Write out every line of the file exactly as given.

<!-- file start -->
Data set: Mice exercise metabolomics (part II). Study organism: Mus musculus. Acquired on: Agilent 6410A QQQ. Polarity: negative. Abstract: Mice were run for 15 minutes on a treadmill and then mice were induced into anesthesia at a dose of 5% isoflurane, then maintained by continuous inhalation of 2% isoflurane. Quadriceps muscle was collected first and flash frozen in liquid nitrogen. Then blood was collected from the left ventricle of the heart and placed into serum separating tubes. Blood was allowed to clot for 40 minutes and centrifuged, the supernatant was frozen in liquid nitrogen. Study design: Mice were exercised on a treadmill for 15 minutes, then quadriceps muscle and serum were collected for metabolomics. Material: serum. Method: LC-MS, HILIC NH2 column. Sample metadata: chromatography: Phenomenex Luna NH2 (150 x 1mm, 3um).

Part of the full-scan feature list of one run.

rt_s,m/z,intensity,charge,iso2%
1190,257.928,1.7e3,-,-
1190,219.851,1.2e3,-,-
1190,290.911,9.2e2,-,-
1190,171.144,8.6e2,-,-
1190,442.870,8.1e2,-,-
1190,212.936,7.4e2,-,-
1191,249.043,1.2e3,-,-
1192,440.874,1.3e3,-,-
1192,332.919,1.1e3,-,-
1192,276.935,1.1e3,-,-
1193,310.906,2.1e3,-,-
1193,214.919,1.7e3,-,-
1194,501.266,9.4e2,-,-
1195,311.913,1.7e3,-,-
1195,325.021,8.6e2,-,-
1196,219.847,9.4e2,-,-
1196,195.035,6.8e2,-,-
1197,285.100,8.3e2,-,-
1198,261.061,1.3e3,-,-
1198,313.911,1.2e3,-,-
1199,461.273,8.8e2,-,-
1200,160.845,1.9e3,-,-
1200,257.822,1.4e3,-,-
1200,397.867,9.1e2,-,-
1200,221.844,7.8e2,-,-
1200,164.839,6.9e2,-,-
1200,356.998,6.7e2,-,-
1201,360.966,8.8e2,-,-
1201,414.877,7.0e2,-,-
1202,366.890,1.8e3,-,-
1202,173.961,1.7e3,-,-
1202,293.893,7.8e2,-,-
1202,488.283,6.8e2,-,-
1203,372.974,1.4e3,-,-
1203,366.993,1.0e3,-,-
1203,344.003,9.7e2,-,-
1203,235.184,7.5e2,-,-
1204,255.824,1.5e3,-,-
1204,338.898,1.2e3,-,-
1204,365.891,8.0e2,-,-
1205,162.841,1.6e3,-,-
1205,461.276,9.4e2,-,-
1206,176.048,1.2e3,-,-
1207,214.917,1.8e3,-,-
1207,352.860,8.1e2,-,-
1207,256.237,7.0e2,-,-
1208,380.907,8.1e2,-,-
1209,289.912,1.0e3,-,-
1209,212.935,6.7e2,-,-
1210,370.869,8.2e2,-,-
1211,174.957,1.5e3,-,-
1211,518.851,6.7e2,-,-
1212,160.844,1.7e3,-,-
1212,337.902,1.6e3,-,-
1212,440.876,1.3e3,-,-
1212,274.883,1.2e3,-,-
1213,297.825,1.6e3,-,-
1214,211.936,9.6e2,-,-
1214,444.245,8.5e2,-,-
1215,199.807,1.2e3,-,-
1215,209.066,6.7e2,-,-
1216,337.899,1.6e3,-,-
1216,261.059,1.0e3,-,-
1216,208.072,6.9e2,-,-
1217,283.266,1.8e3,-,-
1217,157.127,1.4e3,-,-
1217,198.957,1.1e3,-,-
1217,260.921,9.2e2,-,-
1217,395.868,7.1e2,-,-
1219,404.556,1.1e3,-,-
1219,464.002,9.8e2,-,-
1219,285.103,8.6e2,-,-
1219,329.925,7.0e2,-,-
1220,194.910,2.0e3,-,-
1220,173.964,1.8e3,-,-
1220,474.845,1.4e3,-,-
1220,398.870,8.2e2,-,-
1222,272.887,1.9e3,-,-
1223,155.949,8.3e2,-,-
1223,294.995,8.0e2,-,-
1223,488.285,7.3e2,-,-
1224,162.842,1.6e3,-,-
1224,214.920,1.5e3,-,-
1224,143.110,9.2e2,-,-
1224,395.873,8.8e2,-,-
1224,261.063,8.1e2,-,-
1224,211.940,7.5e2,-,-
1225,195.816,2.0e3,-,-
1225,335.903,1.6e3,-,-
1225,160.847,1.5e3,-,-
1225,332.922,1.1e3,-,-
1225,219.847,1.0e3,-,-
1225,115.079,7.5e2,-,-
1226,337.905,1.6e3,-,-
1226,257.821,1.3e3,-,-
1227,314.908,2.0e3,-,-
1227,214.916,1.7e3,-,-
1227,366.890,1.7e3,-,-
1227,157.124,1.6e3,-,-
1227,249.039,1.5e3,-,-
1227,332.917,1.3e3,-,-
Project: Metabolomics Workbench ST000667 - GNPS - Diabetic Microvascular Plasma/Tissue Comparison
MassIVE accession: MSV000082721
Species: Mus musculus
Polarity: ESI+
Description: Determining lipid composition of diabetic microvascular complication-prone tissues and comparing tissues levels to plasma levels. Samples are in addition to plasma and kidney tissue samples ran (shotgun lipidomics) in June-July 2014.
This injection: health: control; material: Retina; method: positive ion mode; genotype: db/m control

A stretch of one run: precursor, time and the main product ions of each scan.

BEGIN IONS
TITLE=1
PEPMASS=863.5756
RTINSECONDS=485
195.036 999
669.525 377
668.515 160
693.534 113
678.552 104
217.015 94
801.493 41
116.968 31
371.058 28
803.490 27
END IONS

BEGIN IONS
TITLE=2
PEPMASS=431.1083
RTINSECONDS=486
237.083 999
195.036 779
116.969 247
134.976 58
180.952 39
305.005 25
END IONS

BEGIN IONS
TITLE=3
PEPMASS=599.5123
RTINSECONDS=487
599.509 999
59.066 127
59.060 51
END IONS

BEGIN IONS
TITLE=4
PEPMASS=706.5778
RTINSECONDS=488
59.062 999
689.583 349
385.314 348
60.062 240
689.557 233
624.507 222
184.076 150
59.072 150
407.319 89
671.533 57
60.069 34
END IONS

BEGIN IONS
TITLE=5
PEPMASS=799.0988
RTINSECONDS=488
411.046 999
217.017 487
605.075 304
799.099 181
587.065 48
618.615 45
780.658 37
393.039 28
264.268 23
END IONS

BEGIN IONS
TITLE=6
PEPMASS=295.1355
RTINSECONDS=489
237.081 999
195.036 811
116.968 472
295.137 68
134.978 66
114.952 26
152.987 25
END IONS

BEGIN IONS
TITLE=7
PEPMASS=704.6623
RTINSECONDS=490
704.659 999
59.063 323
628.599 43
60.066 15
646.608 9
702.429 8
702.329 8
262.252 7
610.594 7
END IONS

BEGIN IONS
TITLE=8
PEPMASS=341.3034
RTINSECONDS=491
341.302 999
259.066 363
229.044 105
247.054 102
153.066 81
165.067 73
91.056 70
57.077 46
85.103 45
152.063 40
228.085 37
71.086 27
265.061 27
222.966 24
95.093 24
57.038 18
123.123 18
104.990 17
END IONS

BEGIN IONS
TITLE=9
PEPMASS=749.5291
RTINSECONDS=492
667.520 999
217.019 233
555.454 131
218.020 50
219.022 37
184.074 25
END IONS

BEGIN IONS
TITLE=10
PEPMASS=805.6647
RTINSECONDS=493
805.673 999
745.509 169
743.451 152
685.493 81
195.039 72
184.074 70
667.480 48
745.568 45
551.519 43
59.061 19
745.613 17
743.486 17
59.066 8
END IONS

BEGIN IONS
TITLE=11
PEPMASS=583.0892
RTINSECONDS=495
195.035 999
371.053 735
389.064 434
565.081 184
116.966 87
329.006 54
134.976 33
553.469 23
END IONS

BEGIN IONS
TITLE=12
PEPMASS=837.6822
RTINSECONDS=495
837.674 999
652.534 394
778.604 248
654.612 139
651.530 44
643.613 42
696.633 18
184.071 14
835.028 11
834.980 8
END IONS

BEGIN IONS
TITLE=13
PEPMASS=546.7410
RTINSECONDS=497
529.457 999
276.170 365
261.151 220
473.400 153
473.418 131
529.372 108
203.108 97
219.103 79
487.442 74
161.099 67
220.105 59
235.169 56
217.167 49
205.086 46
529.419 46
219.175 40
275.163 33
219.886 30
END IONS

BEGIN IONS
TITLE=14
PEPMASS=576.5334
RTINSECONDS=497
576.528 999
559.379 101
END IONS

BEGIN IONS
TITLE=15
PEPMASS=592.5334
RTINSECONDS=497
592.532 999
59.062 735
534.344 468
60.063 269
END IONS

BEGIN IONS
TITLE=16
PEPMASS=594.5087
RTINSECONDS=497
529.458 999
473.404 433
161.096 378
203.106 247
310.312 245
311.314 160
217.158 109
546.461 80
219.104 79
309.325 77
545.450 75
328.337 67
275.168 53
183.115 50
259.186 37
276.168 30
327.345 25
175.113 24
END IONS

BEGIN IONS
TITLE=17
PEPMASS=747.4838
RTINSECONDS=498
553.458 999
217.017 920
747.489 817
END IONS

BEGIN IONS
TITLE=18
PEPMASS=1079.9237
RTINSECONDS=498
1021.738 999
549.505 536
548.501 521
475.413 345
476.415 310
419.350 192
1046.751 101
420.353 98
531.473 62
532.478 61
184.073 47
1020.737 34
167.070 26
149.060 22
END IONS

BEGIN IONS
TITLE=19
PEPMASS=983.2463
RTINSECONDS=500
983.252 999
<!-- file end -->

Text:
Data set: Mice exercise metabolomics (part II). Study organism: Mus musculus. Acquired on: Agilent 6410A QQQ. Polarity: negative. Abstract: Mice were run for 15 minutes on a treadmill and then mice were induced into anesthesia at a dose of 5% isoflurane, then maintained by continuous inhalation of 2% isoflurane. Quadriceps muscle was collected first and flash frozen in liquid nitrogen. Then blood was collected from the left ventricle of the heart and placed into serum separating tubes. Blood was allowed to clot for 40 minutes and centrifuged, the supernatant was frozen in liquid nitrogen. Study design: Mice were exercised on a treadmill for 15 minutes, then quadriceps muscle and serum were collected for metabolomics. Material: serum. Method: LC-MS, HILIC NH2 column. Sample metadata: chromatography: Phenomenex Luna NH2 (150 x 1mm, 3um).

Part of the full-scan feature list of one run.

rt_s,m/z,intensity,charge,iso2%
1190,257.928,1.7e3,-,-
1190,219.851,1.2e3,-,-
1190,290.911,9.2e2,-,-
1190,171.144,8.6e2,-,-
1190,442.870,8.1e2,-,-
1190,212.936,7.4e2,-,-
1191,249.043,1.2e3,-,-
1192,440.874,1.3e3,-,-
1192,332.919,1.1e3,-,-
1192,276.935,1.1e3,-,-
1193,310.906,2.1e3,-,-
1193,214.919,1.7e3,-,-
1194,501.266,9.4e2,-,-
1195,311.913,1.7e3,-,-
1195,325.021,8.6e2,-,-
1196,219.847,9.4e2,-,-
1196,195.035,6.8e2,-,-
1197,285.100,8.3e2,-,-
1198,261.061,1.3e3,-,-
1198,313.911,1.2e3,-,-
1199,461.273,8.8e2,-,-
1200,160.845,1.9e3,-,-
1200,257.822,1.4e3,-,-
1200,397.867,9.1e2,-,-
1200,221.844,7.8e2,-,-
1200,164.839,6.9e2,-,-
1200,356.998,6.7e2,-,-
1201,360.966,8.8e2,-,-
1201,414.877,7.0e2,-,-
1202,366.890,1.8e3,-,-
1202,173.961,1.7e3,-,-
1202,293.893,7.8e2,-,-
1202,488.283,6.8e2,-,-
1203,372.974,1.4e3,-,-
1203,366.993,1.0e3,-,-
1203,344.003,9.7e2,-,-
1203,235.184,7.5e2,-,-
1204,255.824,1.5e3,-,-
1204,338.898,1.2e3,-,-
1204,365.891,8.0e2,-,-
1205,162.841,1.6e3,-,-
1205,461.276,9.4e2,-,-
1206,176.048,1.2e3,-,-
1207,214.917,1.8e3,-,-
1207,352.860,8.1e2,-,-
1207,256.237,7.0e2,-,-
1208,380.907,8.1e2,-,-
1209,289.912,1.0e3,-,-
1209,212.935,6.7e2,-,-
1210,370.869,8.2e2,-,-
1211,174.957,1.5e3,-,-
1211,518.851,6.7e2,-,-
1212,160.844,1.7e3,-,-
1212,337.902,1.6e3,-,-
1212,440.876,1.3e3,-,-
1212,274.883,1.2e3,-,-
1213,297.825,1.6e3,-,-
1214,211.936,9.6e2,-,-
1214,444.245,8.5e2,-,-
1215,199.807,1.2e3,-,-
1215,209.066,6.7e2,-,-
1216,337.899,1.6e3,-,-
1216,261.059,1.0e3,-,-
1216,208.072,6.9e2,-,-
1217,283.266,1.8e3,-,-
1217,157.127,1.4e3,-,-
1217,198.957,1.1e3,-,-
1217,260.921,9.2e2,-,-
1217,395.868,7.1e2,-,-
1219,404.556,1.1e3,-,-
1219,464.002,9.8e2,-,-
1219,285.103,8.6e2,-,-
1219,329.925,7.0e2,-,-
1220,194.910,2.0e3,-,-
1220,173.964,1.8e3,-,-
1220,474.845,1.4e3,-,-
1220,398.870,8.2e2,-,-
1222,272.887,1.9e3,-,-
1223,155.949,8.3e2,-,-
1223,294.995,8.0e2,-,-
1223,488.285,7.3e2,-,-
1224,162.842,1.6e3,-,-
1224,214.920,1.5e3,-,-
1224,143.110,9.2e2,-,-
1224,395.873,8.8e2,-,-
1224,261.063,8.1e2,-,-
1224,211.940,7.5e2,-,-
1225,195.816,2.0e3,-,-
1225,335.903,1.6e3,-,-
1225,160.847,1.5e3,-,-
1225,332.922,1.1e3,-,-
1225,219.847,1.0e3,-,-
1225,115.079,7.5e2,-,-
1226,337.905,1.6e3,-,-
1226,257.821,1.3e3,-,-
1227,314.908,2.0e3,-,-
1227,214.916,1.7e3,-,-
1227,366.890,1.7e3,-,-
1227,157.124,1.6e3,-,-
1227,249.039,1.5e3,-,-
1227,332.917,1.3e3,-,-
Project: Metabolomics Workbench ST000667 - GNPS - Diabetic Microvascular Plasma/Tissue Comparison
MassIVE accession: MSV000082721
Species: Mus musculus
Polarity: ESI+
Description: Determining lipid composition of diabetic microvascular complication-prone tissues and comparing tissues levels to plasma levels. Samples are in addition to plasma and kidney tissue samples ran (shotgun lipidomics) in June-July 2014.
This injection: health: control; material: Retina; method: positive ion mode; genotype: db/m control

A stretch of one run: precursor, time and the main product ions of each scan.

BEGIN IONS
TITLE=1
PEPMASS=863.5756
RTINSECONDS=485
195.036 999
669.525 377
668.515 160
693.534 113
678.552 104
217.015 94
801.493 41
116.968 31
371.058 28
803.490 27
END IONS

BEGIN IONS
TITLE=2
PEPMASS=431.1083
RTINSECONDS=486
237.083 999
195.036 779
116.969 247
134.976 58
180.952 39
305.005 25
END IONS

BEGIN IONS
TITLE=3
PEPMASS=599.5123
RTINSECONDS=487
599.509 999
59.066 127
59.060 51
END IONS

BEGIN IONS
TITLE=4
PEPMASS=706.5778
RTINSECONDS=488
59.062 999
689.583 349
385.314 348
60.062 240
689.557 233
624.507 222
184.076 150
59.072 150
407.319 89
671.533 57
60.069 34
END IONS

BEGIN IONS
TITLE=5
PEPMASS=799.0988
RTINSECONDS=488
411.046 999
217.017 487
605.075 304
799.099 181
587.065 48
618.615 45
780.658 37
393.039 28
264.268 23
END IONS

BEGIN IONS
TITLE=6
PEPMASS=295.1355
RTINSECONDS=489
237.081 999
195.036 811
116.968 472
295.137 68
134.978 66
114.952 26
152.987 25
END IONS

BEGIN IONS
TITLE=7
PEPMASS=704.6623
RTINSECONDS=490
704.659 999
59.063 323
628.599 43
60.066 15
646.608 9
702.429 8
702.329 8
262.252 7
610.594 7
END IONS

BEGIN IONS
TITLE=8
PEPMASS=341.3034
RTINSECONDS=491
341.302 999
259.066 363
229.044 105
247.054 102
153.066 81
165.067 73
91.056 70
57.077 46
85.103 45
152.063 40
228.085 37
71.086 27
265.061 27
222.966 24
95.093 24
57.038 18
123.123 18
104.990 17
END IONS

BEGIN IONS
TITLE=9
PEPMASS=749.5291
RTINSECONDS=492
667.520 999
217.019 233
555.454 131
218.020 50
219.022 37
184.074 25
END IONS

BEGIN IONS
TITLE=10
PEPMASS=805.6647
RTINSECONDS=493
805.673 999
745.509 169
743.451 152
685.493 81
195.039 72
184.074 70
667.480 48
745.568 45
551.519 43
59.061 19
745.613 17
743.486 17
59.066 8
END IONS

BEGIN IONS
TITLE=11
PEPMASS=583.0892
RTINSECONDS=495
195.035 999
371.053 735
389.064 434
565.081 184
116.966 87
329.006 54
134.976 33
553.469 23
END IONS

BEGIN IONS
TITLE=12
PEPMASS=837.6822
RTINSECONDS=495
837.674 999
652.534 394
778.604 248
654.612 139
651.530 44
643.613 42
696.633 18
184.071 14
835.028 11
834.980 8
END IONS

BEGIN IONS
TITLE=13
PEPMASS=546.7410
RTINSECONDS=497
529.457 999
276.170 365
261.151 220
473.400 153
473.418 131
529.372 108
203.108 97
219.103 79
487.442 74
161.099 67
220.105 59
235.169 56
217.167 49
205.086 46
529.419 46
219.175 40
275.163 33
219.886 30
END IONS

BEGIN IONS
TITLE=14
PEPMASS=576.5334
RTINSECONDS=497
576.528 999
559.379 101
END IONS

BEGIN IONS
TITLE=15
PEPMASS=592.5334
RTINSECONDS=497
592.532 999
59.062 735
534.344 468
60.063 269
END IONS

BEGIN IONS
TITLE=16
PEPMASS=594.5087
RTINSECONDS=497
529.458 999
473.404 433
161.096 378
203.106 247
310.312 245
311.314 160
217.158 109
546.461 80
219.104 79
309.325 77
545.450 75
328.337 67
275.168 53
183.115 50
259.186 37
276.168 30
327.345 25
175.113 24
END IONS

BEGIN IONS
TITLE=17
PEPMASS=747.4838
RTINSECONDS=498
553.458 999
217.017 920
747.489 817
END IONS

BEGIN IONS
TITLE=18
PEPMASS=1079.9237
RTINSECONDS=498
1021.738 999
549.505 536
548.501 521
475.413 345
476.415 310
419.350 192
1046.751 101
420.353 98
531.473 62
532.478 61
184.073 47
1020.737 34
167.070 26
149.060 22
END IONS

BEGIN IONS
TITLE=19
PEPMASS=983.2463
RTINSECONDS=500
983.252 999